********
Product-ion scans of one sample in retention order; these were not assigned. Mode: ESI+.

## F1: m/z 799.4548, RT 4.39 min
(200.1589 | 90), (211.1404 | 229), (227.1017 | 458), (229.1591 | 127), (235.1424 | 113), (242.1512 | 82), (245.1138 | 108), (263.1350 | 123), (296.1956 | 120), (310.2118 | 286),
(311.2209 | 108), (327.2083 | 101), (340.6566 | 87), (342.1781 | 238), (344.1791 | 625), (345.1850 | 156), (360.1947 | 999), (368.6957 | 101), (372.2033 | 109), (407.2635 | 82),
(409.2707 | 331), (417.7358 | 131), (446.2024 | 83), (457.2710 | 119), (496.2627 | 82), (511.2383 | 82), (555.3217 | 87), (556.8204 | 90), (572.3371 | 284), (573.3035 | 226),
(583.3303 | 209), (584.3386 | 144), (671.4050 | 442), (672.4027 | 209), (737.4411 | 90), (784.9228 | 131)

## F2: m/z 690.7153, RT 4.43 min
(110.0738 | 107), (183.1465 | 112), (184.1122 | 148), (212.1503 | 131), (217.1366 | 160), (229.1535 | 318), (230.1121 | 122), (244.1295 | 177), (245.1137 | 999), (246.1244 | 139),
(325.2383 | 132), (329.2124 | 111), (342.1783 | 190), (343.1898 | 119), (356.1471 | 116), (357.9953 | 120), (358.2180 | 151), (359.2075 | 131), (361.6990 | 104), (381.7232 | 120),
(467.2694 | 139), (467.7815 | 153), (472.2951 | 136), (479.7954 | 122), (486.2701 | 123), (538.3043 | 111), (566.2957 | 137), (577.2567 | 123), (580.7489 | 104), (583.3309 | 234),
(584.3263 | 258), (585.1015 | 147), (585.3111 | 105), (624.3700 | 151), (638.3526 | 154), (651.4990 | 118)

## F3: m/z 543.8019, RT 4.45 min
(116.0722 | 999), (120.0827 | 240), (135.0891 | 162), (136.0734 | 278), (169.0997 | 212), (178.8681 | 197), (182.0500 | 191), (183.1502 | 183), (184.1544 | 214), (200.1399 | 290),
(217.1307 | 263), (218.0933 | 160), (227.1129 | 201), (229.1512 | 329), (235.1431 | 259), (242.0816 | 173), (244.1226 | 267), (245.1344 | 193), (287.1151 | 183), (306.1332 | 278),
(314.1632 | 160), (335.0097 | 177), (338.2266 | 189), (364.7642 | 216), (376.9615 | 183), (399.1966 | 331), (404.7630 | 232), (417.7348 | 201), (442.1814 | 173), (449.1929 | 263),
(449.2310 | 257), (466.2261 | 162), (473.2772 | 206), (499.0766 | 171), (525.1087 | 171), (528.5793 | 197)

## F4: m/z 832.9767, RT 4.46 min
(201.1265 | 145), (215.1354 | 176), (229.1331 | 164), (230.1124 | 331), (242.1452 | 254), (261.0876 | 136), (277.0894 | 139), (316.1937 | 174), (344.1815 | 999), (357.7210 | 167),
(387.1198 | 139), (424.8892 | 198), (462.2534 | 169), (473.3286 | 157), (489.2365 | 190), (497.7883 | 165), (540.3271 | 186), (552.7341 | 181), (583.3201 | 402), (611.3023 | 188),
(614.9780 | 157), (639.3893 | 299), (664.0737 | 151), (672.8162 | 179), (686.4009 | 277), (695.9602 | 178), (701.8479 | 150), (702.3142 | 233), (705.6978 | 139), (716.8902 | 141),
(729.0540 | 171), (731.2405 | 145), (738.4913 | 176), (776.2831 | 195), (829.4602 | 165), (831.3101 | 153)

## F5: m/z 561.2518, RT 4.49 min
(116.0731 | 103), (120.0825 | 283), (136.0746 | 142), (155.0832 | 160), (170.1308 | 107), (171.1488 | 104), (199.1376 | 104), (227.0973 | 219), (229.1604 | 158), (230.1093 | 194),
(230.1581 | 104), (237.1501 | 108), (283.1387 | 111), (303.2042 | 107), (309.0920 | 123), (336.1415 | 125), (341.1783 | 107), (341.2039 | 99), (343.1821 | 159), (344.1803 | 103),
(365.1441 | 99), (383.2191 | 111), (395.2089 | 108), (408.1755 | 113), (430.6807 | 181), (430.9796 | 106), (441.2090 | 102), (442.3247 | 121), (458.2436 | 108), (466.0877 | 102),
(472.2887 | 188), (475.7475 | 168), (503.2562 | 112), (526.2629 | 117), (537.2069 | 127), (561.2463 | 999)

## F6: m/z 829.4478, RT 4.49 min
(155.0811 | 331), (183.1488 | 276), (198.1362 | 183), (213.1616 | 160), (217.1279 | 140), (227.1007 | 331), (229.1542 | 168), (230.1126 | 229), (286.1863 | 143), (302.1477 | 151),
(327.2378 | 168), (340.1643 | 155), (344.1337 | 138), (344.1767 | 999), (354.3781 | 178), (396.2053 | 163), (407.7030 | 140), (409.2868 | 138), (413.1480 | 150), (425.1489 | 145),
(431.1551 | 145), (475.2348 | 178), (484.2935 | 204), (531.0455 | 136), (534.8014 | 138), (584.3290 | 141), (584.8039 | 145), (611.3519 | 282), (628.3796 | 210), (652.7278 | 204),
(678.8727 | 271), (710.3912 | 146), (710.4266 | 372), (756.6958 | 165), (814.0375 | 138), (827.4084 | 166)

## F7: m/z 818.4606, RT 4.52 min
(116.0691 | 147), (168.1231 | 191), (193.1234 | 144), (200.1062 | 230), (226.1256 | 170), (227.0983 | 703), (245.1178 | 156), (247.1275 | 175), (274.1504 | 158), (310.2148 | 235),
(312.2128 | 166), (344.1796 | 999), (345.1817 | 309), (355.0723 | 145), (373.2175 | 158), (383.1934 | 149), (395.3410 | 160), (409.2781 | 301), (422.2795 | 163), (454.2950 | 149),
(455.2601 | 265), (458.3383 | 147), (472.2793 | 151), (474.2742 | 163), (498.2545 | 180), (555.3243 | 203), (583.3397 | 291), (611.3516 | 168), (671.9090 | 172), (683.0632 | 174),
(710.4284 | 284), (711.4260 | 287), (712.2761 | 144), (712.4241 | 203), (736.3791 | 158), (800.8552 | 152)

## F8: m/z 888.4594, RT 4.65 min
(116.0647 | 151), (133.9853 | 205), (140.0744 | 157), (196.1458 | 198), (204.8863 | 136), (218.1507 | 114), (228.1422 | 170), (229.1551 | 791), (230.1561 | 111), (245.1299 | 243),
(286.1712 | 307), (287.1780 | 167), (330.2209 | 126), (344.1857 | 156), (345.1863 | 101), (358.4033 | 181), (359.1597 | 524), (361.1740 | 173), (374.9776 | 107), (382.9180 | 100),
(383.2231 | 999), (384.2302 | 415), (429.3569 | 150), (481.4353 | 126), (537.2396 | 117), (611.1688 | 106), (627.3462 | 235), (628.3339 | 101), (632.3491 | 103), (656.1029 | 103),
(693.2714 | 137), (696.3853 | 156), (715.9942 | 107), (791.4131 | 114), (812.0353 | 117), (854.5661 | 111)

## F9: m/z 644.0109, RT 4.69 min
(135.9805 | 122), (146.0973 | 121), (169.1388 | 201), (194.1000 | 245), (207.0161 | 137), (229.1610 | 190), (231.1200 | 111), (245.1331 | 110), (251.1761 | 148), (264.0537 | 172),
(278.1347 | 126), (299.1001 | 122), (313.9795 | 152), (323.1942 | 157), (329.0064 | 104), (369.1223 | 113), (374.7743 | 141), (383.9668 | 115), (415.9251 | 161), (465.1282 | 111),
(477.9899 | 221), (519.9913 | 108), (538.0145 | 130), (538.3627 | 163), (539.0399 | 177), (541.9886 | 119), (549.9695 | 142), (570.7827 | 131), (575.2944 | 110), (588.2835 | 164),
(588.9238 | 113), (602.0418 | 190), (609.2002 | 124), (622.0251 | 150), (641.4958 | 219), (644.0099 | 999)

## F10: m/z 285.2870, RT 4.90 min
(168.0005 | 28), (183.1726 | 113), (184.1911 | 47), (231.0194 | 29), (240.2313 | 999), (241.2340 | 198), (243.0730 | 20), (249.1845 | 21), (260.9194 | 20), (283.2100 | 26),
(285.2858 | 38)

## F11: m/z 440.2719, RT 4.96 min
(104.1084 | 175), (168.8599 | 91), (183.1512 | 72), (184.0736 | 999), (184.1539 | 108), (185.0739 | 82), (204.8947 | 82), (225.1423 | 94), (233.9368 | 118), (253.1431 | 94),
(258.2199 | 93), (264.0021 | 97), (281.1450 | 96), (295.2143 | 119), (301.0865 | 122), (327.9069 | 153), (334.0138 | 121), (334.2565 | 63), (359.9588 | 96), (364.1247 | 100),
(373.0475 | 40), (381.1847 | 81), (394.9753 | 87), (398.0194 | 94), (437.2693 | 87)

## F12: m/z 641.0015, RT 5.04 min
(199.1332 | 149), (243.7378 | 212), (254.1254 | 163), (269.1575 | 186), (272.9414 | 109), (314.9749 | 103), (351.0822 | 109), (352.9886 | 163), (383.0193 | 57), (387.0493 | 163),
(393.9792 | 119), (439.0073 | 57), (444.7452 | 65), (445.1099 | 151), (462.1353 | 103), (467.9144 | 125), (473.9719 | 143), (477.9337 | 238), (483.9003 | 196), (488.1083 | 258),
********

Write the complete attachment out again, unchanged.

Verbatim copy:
Product-ion scans of one sample in retention order; these were not assigned. Mode: ESI+.

## F1: m/z 799.4548, RT 4.39 min
(200.1589 | 90), (211.1404 | 229), (227.1017 | 458), (229.1591 | 127), (235.1424 | 113), (242.1512 | 82), (245.1138 | 108), (263.1350 | 123), (296.1956 | 120), (310.2118 | 286),
(311.2209 | 108), (327.2083 | 101), (340.6566 | 87), (342.1781 | 238), (344.1791 | 625), (345.1850 | 156), (360.1947 | 999), (368.6957 | 101), (372.2033 | 109), (407.2635 | 82),
(409.2707 | 331), (417.7358 | 131), (446.2024 | 83), (457.2710 | 119), (496.2627 | 82), (511.2383 | 82), (555.3217 | 87), (556.8204 | 90), (572.3371 | 284), (573.3035 | 226),
(583.3303 | 209), (584.3386 | 144), (671.4050 | 442), (672.4027 | 209), (737.4411 | 90), (784.9228 | 131)

## F2: m/z 690.7153, RT 4.43 min
(110.0738 | 107), (183.1465 | 112), (184.1122 | 148), (212.1503 | 131), (217.1366 | 160), (229.1535 | 318), (230.1121 | 122), (244.1295 | 177), (245.1137 | 999), (246.1244 | 139),
(325.2383 | 132), (329.2124 | 111), (342.1783 | 190), (343.1898 | 119), (356.1471 | 116), (357.9953 | 120), (358.2180 | 151), (359.2075 | 131), (361.6990 | 104), (381.7232 | 120),
(467.2694 | 139), (467.7815 | 153), (472.2951 | 136), (479.7954 | 122), (486.2701 | 123), (538.3043 | 111), (566.2957 | 137), (577.2567 | 123), (580.7489 | 104), (583.3309 | 234),
(584.3263 | 258), (585.1015 | 147), (585.3111 | 105), (624.3700 | 151), (638.3526 | 154), (651.4990 | 118)

## F3: m/z 543.8019, RT 4.45 min
(116.0722 | 999), (120.0827 | 240), (135.0891 | 162), (136.0734 | 278), (169.0997 | 212), (178.8681 | 197), (182.0500 | 191), (183.1502 | 183), (184.1544 | 214), (200.1399 | 290),
(217.1307 | 263), (218.0933 | 160), (227.1129 | 201), (229.1512 | 329), (235.1431 | 259), (242.0816 | 173), (244.1226 | 267), (245.1344 | 193), (287.1151 | 183), (306.1332 | 278),
(314.1632 | 160), (335.0097 | 177), (338.2266 | 189), (364.7642 | 216), (376.9615 | 183), (399.1966 | 331), (404.7630 | 232), (417.7348 | 201), (442.1814 | 173), (449.1929 | 263),
(449.2310 | 257), (466.2261 | 162), (473.2772 | 206), (499.0766 | 171), (525.1087 | 171), (528.5793 | 197)

## F4: m/z 832.9767, RT 4.46 min
(201.1265 | 145), (215.1354 | 176), (229.1331 | 164), (230.1124 | 331), (242.1452 | 254), (261.0876 | 136), (277.0894 | 139), (316.1937 | 174), (344.1815 | 999), (357.7210 | 167),
(387.1198 | 139), (424.8892 | 198), (462.2534 | 169), (473.3286 | 157), (489.2365 | 190), (497.7883 | 165), (540.3271 | 186), (552.7341 | 181), (583.3201 | 402), (611.3023 | 188),
(614.9780 | 157), (639.3893 | 299), (664.0737 | 151), (672.8162 | 179), (686.4009 | 277), (695.9602 | 178), (701.8479 | 150), (702.3142 | 233), (705.6978 | 139), (716.8902 | 141),
(729.0540 | 171), (731.2405 | 145), (738.4913 | 176), (776.2831 | 195), (829.4602 | 165), (831.3101 | 153)

## F5: m/z 561.2518, RT 4.49 min
(116.0731 | 103), (120.0825 | 283), (136.0746 | 142), (155.0832 | 160), (170.1308 | 107), (171.1488 | 104), (199.1376 | 104), (227.0973 | 219), (229.1604 | 158), (230.1093 | 194),
(230.1581 | 104), (237.1501 | 108), (283.1387 | 111), (303.2042 | 107), (309.0920 | 123), (336.1415 | 125), (341.1783 | 107), (341.2039 | 99), (343.1821 | 159), (344.1803 | 103),
(365.1441 | 99), (383.2191 | 111), (395.2089 | 108), (408.1755 | 113), (430.6807 | 181), (430.9796 | 106), (441.2090 | 102), (442.3247 | 121), (458.2436 | 108), (466.0877 | 102),
(472.2887 | 188), (475.7475 | 168), (503.2562 | 112), (526.2629 | 117), (537.2069 | 127), (561.2463 | 999)

## F6: m/z 829.4478, RT 4.49 min
(155.0811 | 331), (183.1488 | 276), (198.1362 | 183), (213.1616 | 160), (217.1279 | 140), (227.1007 | 331), (229.1542 | 168), (230.1126 | 229), (286.1863 | 143), (302.1477 | 151),
(327.2378 | 168), (340.1643 | 155), (344.1337 | 138), (344.1767 | 999), (354.3781 | 178), (396.2053 | 163), (407.7030 | 140), (409.2868 | 138), (413.1480 | 150), (425.1489 | 145),
(431.1551 | 145), (475.2348 | 178), (484.2935 | 204), (531.0455 | 136), (534.8014 | 138), (584.3290 | 141), (584.8039 | 145), (611.3519 | 282), (628.3796 | 210), (652.7278 | 204),
(678.8727 | 271), (710.3912 | 146), (710.4266 | 372), (756.6958 | 165), (814.0375 | 138), (827.4084 | 166)

## F7: m/z 818.4606, RT 4.52 min
(116.0691 | 147), (168.1231 | 191), (193.1234 | 144), (200.1062 | 230), (226.1256 | 170), (227.0983 | 703), (245.1178 | 156), (247.1275 | 175), (274.1504 | 158), (310.2148 | 235),
(312.2128 | 166), (344.1796 | 999), (345.1817 | 309), (355.0723 | 145), (373.2175 | 158), (383.1934 | 149), (395.3410 | 160), (409.2781 | 301), (422.2795 | 163), (454.2950 | 149),
(455.2601 | 265), (458.3383 | 147), (472.2793 | 151), (474.2742 | 163), (498.2545 | 180), (555.3243 | 203), (583.3397 | 291), (611.3516 | 168), (671.9090 | 172), (683.0632 | 174),
(710.4284 | 284), (711.4260 | 287), (712.2761 | 144), (712.4241 | 203), (736.3791 | 158), (800.8552 | 152)

## F8: m/z 888.4594, RT 4.65 min
(116.0647 | 151), (133.9853 | 205), (140.0744 | 157), (196.1458 | 198), (204.8863 | 136), (218.1507 | 114), (228.1422 | 170), (229.1551 | 791), (230.1561 | 111), (245.1299 | 243),
(286.1712 | 307), (287.1780 | 167), (330.2209 | 126), (344.1857 | 156), (345.1863 | 101), (358.4033 | 181), (359.1597 | 524), (361.1740 | 173), (374.9776 | 107), (382.9180 | 100),
(383.2231 | 999), (384.2302 | 415), (429.3569 | 150), (481.4353 | 126), (537.2396 | 117), (611.1688 | 106), (627.3462 | 235), (628.3339 | 101), (632.3491 | 103), (656.1029 | 103),
(693.2714 | 137), (696.3853 | 156), (715.9942 | 107), (791.4131 | 114), (812.0353 | 117), (854.5661 | 111)

## F9: m/z 644.0109, RT 4.69 min
(135.9805 | 122), (146.0973 | 121), (169.1388 | 201), (194.1000 | 245), (207.0161 | 137), (229.1610 | 190), (231.1200 | 111), (245.1331 | 110), (251.1761 | 148), (264.0537 | 172),
(278.1347 | 126), (299.1001 | 122), (313.9795 | 152), (323.1942 | 157), (329.0064 | 104), (369.1223 | 113), (374.7743 | 141), (383.9668 | 115), (415.9251 | 161), (465.1282 | 111),
(477.9899 | 221), (519.9913 | 108), (538.0145 | 130), (538.3627 | 163), (539.0399 | 177), (541.9886 | 119), (549.9695 | 142), (570.7827 | 131), (575.2944 | 110), (588.2835 | 164),
(588.9238 | 113), (602.0418 | 190), (609.2002 | 124), (622.0251 | 150), (641.4958 | 219), (644.0099 | 999)

## F10: m/z 285.2870, RT 4.90 min
(168.0005 | 28), (183.1726 | 113), (184.1911 | 47), (231.0194 | 29), (240.2313 | 999), (241.2340 | 198), (243.0730 | 20), (249.1845 | 21), (260.9194 | 20), (283.2100 | 26),
(285.2858 | 38)

## F11: m/z 440.2719, RT 4.96 min
(104.1084 | 175), (168.8599 | 91), (183.1512 | 72), (184.0736 | 999), (184.1539 | 108), (185.0739 | 82), (204.8947 | 82), (225.1423 | 94), (233.9368 | 118), (253.1431 | 94),
(258.2199 | 93), (264.0021 | 97), (281.1450 | 96), (295.2143 | 119), (301.0865 | 122), (327.9069 | 153), (334.0138 | 121), (334.2565 | 63), (359.9588 | 96), (364.1247 | 100),
(373.0475 | 40), (381.1847 | 81), (394.9753 | 87), (398.0194 | 94), (437.2693 | 87)

## F12: m/z 641.0015, RT 5.04 min
(199.1332 | 149), (243.7378 | 212), (254.1254 | 163), (269.1575 | 186), (272.9414 | 109), (314.9749 | 103), (351.0822 | 109), (352.9886 | 163), (383.0193 | 57), (387.0493 | 163),
(393.9792 | 119), (439.0073 | 57), (444.7452 | 65), (445.1099 | 151), (462.1353 | 103), (467.9144 | 125), (473.9719 | 143), (477.9337 | 238), (483.9003 | 196), (488.1083 | 258),